There may be a few band names out there that involve “Crystal” and plural nouns, but it’s hard to get confused when it comes to Crystal Fighters. Though formed in London, the band’s adopted home is in Spanish Basque country. They’re inspired by traditional folk music from that region, which gets fused with modern electronic influences to make a sound that’s undeniably their own. After impressing audiences around the world with their debut album Star Of Love, Crystal Fighters have done it again with this year’s triumphant Cave Rave, which they celebrated in August with a party in an actual cave. The quintet is currently on the road in North America, taking its high-octane live show to more conventional venues alongside Portugal. The Man. I called up frontman Sebastian Pringle while the band was on a pre-tour trip back to the Basque country.
How did you get involved with the remixers for the You & I EP that you just put out?
We always try to keep on top of who’s making good stuff and has time. We just reached out to all of them, and our whole crew liked all of the different mixes.
Who are some other new producers that you like?
I like Aquadrop…the names are a bit of a struggle. Thundercat.
How did the actual cave rave go?
It was amazing, yeah. We’re back in the Basque country now, it was absolutely incredible. We had a really amazing turnout, and the most unusual venue, so it was a great time, really good energy. It was an event we’d definitely want to do again.
That was sort of taking off from traditional celebrations in that area, right?
Yeah, but it was different. We invited local bands to play together, bands of our friends we’ve found, and just had a musical event, a musical party to celebrate being alive as a whole. And in the Basque [country], it’s like a really special vibe, which is cool.
You have an amazing live show. What do you want people to get out of the experience?
I think going to a live band performance is an experience where three people or five people or whatever are creating an illusion of the world that has the power to affect your life. That’s entirely possible, and somebody who really loves the band will go out of their way of their normal thing to take in the music.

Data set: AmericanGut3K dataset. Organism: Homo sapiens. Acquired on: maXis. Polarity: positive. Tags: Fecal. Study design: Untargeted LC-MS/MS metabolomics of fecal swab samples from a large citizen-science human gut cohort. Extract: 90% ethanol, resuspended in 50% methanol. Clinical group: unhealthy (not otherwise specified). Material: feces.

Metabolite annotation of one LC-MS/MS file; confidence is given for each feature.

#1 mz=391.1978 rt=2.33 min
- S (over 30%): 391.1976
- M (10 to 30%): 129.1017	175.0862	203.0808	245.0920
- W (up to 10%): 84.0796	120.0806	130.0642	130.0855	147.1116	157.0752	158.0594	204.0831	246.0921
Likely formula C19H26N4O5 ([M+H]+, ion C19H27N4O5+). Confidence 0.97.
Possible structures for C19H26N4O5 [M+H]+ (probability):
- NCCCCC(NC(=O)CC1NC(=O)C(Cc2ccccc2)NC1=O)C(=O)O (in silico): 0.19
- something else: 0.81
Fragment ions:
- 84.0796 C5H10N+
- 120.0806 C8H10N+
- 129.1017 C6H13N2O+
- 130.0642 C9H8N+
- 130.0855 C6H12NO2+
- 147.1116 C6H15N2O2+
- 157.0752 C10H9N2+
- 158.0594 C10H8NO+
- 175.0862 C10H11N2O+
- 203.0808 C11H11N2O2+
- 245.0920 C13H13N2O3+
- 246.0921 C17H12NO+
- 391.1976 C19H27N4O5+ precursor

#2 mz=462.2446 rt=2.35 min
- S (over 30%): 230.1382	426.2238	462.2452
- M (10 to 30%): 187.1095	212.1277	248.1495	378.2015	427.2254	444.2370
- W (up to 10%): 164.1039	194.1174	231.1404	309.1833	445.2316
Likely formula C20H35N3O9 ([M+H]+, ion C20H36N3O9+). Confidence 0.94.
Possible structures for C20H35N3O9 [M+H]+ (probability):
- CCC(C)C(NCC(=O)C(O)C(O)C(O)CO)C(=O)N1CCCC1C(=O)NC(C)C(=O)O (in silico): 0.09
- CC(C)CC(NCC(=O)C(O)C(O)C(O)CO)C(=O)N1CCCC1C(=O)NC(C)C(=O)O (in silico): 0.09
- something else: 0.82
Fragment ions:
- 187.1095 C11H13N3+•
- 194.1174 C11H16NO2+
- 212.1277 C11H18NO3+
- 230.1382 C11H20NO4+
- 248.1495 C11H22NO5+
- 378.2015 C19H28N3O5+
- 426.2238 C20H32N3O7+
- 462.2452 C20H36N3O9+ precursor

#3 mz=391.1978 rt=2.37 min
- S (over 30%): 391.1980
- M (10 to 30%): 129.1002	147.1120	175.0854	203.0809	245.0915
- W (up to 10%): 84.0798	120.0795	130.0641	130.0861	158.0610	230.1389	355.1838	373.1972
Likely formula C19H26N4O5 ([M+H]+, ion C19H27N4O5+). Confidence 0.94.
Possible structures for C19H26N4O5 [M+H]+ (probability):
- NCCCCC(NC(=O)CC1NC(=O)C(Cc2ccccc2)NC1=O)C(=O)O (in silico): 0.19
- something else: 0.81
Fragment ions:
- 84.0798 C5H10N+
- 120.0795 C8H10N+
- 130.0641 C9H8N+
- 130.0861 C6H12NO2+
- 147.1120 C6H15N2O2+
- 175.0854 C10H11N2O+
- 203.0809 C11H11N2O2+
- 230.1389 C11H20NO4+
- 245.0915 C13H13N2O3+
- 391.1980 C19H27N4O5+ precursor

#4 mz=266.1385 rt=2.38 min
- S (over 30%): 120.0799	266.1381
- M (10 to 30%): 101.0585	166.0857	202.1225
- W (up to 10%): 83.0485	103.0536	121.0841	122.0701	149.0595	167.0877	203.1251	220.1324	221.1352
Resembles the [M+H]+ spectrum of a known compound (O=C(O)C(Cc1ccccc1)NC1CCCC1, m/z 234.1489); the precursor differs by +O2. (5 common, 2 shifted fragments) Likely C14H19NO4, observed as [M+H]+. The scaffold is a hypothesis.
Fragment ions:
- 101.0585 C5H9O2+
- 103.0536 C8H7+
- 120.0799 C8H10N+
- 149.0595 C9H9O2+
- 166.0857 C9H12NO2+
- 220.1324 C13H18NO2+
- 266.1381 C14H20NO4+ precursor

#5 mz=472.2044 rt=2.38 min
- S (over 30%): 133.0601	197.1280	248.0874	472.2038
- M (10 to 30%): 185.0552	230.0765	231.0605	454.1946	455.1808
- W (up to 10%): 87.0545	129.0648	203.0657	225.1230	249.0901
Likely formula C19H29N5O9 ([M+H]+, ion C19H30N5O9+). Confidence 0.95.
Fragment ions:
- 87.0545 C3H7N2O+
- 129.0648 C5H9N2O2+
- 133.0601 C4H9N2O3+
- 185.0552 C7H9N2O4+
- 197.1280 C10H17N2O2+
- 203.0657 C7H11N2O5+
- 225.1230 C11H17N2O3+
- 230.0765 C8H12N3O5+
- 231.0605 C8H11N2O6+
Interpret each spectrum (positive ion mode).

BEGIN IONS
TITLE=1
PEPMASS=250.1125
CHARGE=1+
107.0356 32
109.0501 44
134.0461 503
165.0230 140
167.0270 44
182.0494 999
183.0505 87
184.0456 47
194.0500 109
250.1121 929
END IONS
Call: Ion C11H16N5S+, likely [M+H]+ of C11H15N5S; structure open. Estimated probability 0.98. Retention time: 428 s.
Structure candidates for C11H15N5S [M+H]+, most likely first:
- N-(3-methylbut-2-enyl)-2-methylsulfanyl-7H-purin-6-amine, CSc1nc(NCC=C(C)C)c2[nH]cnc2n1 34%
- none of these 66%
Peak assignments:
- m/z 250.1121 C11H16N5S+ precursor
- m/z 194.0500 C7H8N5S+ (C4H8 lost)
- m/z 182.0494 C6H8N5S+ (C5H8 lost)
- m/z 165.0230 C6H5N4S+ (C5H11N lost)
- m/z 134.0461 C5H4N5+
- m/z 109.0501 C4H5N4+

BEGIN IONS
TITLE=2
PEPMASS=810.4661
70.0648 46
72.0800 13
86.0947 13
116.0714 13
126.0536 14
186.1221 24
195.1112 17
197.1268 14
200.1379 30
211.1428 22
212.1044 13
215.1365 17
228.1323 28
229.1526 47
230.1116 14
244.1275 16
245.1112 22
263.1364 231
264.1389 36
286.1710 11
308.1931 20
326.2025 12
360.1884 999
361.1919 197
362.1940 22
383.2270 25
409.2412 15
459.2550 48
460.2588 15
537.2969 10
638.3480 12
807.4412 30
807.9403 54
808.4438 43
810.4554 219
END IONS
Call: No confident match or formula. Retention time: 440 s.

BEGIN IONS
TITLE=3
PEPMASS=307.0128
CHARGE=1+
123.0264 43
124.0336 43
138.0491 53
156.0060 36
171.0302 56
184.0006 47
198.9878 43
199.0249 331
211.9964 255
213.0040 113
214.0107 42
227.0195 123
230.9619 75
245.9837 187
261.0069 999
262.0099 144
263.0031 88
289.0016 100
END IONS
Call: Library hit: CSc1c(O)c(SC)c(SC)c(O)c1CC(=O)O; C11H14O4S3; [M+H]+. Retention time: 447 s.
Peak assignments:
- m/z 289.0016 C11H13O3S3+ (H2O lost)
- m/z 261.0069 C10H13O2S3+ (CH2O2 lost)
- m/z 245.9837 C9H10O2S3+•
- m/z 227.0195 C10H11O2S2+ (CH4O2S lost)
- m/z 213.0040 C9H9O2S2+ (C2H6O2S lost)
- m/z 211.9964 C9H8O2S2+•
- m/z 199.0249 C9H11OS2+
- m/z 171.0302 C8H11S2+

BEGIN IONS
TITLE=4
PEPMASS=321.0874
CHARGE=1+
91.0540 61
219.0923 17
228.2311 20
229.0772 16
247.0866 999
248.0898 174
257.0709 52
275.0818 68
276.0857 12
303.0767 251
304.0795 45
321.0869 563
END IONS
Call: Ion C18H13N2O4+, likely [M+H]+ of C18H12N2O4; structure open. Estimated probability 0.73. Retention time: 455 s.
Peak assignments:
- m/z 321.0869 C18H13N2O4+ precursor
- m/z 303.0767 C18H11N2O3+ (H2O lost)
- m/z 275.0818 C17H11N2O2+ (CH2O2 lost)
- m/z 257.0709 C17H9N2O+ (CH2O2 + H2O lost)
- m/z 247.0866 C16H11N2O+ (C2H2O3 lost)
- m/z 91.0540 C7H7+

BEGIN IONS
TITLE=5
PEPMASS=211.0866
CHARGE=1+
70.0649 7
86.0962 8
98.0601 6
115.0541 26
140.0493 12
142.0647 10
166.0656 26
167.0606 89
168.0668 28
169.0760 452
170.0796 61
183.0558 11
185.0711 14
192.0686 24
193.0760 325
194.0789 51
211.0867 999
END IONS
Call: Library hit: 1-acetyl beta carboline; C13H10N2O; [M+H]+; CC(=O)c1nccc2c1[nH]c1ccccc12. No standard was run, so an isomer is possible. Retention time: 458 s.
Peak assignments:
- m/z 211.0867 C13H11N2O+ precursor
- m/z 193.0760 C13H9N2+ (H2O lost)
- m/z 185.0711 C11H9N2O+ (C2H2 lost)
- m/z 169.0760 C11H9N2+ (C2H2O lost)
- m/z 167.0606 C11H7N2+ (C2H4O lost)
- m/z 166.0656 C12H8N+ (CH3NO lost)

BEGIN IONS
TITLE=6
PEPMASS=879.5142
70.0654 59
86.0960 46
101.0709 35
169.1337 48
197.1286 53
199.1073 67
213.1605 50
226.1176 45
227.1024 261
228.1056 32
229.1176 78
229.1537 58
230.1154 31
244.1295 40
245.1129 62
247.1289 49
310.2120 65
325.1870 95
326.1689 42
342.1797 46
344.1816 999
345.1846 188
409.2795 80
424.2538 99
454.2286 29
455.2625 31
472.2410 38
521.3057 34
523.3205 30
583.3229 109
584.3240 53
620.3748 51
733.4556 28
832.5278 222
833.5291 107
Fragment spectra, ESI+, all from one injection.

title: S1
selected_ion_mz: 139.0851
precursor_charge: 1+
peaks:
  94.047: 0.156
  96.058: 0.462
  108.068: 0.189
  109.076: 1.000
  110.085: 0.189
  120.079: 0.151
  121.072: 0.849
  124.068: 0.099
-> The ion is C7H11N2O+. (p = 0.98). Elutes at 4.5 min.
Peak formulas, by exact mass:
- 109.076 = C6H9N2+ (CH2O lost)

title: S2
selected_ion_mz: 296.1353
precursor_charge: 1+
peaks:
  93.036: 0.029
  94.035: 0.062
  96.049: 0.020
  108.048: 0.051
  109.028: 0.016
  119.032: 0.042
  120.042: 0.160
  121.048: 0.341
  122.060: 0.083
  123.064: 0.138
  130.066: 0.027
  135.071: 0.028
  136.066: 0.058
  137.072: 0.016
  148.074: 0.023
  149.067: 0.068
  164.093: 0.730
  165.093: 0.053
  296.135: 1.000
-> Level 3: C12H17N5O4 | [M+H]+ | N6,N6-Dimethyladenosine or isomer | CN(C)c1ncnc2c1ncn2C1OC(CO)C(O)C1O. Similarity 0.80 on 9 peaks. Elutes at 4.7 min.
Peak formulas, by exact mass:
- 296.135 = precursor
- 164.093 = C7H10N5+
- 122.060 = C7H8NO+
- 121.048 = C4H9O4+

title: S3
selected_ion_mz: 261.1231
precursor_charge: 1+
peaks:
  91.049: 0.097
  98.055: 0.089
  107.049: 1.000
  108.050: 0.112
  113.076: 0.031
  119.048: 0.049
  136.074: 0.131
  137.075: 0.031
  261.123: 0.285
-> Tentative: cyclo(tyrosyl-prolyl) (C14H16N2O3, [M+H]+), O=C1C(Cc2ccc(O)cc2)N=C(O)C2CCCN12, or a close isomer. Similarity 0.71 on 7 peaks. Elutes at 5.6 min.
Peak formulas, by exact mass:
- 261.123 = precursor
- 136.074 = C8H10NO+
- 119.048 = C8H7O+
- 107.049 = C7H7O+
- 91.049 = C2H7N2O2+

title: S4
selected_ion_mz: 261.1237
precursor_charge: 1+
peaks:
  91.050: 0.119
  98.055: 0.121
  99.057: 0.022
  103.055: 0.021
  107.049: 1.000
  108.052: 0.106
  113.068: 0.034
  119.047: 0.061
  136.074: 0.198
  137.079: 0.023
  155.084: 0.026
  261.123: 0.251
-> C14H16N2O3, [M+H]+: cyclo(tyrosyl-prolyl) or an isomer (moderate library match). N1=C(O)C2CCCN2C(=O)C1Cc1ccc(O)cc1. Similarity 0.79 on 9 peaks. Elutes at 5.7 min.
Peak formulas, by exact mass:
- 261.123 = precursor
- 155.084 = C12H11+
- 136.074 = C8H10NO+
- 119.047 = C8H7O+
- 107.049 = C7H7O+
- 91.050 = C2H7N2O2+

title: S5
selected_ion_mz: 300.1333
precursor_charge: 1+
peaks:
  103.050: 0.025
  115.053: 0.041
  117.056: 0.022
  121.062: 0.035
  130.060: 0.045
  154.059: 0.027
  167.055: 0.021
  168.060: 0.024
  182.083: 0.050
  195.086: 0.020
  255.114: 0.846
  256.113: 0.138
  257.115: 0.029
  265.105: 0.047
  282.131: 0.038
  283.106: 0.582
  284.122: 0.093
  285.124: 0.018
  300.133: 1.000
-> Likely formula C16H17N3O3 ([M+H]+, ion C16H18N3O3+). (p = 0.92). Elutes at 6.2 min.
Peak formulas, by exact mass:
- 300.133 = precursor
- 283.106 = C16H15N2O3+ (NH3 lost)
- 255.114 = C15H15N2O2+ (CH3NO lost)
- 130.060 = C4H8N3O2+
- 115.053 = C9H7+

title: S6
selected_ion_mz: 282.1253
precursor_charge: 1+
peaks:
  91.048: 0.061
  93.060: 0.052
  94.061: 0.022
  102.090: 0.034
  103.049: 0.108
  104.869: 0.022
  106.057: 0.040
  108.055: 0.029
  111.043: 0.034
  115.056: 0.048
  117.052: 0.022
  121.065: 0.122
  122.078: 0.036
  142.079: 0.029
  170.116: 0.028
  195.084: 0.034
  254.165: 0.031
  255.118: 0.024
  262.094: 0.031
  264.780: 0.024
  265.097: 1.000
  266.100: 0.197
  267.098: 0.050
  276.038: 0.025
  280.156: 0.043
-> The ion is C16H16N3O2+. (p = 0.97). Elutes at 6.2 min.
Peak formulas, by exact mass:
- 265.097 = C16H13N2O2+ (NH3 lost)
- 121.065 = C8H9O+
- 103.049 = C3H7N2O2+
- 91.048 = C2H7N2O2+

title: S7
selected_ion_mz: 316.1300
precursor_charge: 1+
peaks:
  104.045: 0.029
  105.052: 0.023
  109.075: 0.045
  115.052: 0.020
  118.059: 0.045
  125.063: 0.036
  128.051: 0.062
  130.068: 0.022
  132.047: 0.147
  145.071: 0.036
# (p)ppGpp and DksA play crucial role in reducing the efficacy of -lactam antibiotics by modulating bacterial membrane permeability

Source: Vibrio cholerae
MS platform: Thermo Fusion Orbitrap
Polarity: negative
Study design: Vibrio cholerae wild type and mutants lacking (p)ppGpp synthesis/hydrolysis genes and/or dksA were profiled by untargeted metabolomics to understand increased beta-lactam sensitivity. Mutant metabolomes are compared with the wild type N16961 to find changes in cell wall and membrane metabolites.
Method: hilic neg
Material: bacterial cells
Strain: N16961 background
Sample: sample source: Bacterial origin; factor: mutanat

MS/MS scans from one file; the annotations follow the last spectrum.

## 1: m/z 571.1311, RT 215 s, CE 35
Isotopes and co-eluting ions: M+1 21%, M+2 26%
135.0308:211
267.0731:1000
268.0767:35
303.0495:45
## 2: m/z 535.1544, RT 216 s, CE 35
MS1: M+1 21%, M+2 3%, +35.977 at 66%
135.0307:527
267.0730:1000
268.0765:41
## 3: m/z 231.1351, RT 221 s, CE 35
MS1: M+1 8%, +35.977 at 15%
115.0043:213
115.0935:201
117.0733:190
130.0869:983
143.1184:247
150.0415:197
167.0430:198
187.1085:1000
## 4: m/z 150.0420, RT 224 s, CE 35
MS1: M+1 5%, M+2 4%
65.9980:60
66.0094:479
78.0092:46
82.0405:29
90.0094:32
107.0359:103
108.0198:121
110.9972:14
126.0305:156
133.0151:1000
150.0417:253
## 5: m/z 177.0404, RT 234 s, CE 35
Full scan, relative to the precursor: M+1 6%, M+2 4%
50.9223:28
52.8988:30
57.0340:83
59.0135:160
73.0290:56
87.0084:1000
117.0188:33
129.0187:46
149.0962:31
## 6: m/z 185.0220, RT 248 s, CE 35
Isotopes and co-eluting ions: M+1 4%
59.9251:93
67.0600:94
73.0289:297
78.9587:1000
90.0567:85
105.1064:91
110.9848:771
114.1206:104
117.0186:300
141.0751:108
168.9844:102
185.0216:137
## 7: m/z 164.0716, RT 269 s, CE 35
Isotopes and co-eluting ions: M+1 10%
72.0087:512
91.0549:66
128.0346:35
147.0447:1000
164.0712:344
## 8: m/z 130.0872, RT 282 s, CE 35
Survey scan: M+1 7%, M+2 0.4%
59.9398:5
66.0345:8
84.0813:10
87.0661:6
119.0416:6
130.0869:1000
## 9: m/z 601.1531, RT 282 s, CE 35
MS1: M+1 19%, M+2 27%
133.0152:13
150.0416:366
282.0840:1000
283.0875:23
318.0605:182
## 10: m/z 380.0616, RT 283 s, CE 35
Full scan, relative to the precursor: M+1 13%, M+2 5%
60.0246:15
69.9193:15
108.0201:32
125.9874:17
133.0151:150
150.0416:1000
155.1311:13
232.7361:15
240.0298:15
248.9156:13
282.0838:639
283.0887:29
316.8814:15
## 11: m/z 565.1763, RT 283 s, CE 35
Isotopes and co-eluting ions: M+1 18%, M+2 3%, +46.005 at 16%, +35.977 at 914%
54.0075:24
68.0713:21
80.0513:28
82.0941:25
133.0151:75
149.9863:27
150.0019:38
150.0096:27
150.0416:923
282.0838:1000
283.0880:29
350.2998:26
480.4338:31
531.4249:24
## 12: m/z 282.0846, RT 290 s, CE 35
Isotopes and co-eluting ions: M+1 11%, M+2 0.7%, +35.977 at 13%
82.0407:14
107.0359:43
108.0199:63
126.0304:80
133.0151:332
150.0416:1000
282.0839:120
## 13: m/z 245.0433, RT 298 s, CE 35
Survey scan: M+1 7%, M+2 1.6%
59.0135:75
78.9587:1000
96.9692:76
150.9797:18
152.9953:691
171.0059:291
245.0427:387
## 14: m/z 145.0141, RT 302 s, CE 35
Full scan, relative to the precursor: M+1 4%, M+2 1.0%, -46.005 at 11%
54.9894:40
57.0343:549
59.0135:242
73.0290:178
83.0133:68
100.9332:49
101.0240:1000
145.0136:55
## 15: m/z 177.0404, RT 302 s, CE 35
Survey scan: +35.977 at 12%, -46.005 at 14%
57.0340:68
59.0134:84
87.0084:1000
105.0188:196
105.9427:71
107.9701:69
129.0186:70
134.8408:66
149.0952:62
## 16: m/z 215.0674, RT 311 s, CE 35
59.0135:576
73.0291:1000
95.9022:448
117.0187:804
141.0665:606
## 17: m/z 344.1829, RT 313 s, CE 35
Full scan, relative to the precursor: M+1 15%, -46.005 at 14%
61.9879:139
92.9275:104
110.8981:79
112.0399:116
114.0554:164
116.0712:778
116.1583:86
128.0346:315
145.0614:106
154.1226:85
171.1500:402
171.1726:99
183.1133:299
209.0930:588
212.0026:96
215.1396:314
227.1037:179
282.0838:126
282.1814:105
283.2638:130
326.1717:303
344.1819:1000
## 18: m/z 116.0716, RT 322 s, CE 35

Right now, you’re one of the top bands merging the rock and dance scenes. Do you see crowds that lean one way or another in different places?
There’s people that like both [types of] music and they don’t have a general approach to music. That’s just how people define the band. It’s the same thing, people can like different types of music and actively want them to mix in one band or one act. I’m hoping we can provide a kind of mix that people will want in their lives.
Between the Basque country and London, having a sense of place has been very important to you. Now you’ve added LA to the mix, after recording Cave Rave there.
Yeah, LA was cool. It was Justin Meldal-Johnsen working [on the album]. We went out there, and we all sort of appreciated the new kind of irony and input in recording an album out there than in Britain. The whole persuasion was eclectic recording locations, LA. That was part of the fun and part of the reason why we went out there. So it had its own impact on the record, and adding other genres to the mix as well.
You’re seeing much more of America this fall than you’ve visited previously. What are you looking forward to exploring the most?
We’re touring with Portugal. The Man. Should be great, they’re a great band and it’s fun for us to be in that position. We’re looking forward to bringing the new material and playing new songs that we hadn’t played last time around. It’s exciting, and we love being over there, so we’re looking forward to hanging out.
Anything else that you want to shout out right now?
Peace and love to everyone, and save the planet if you can.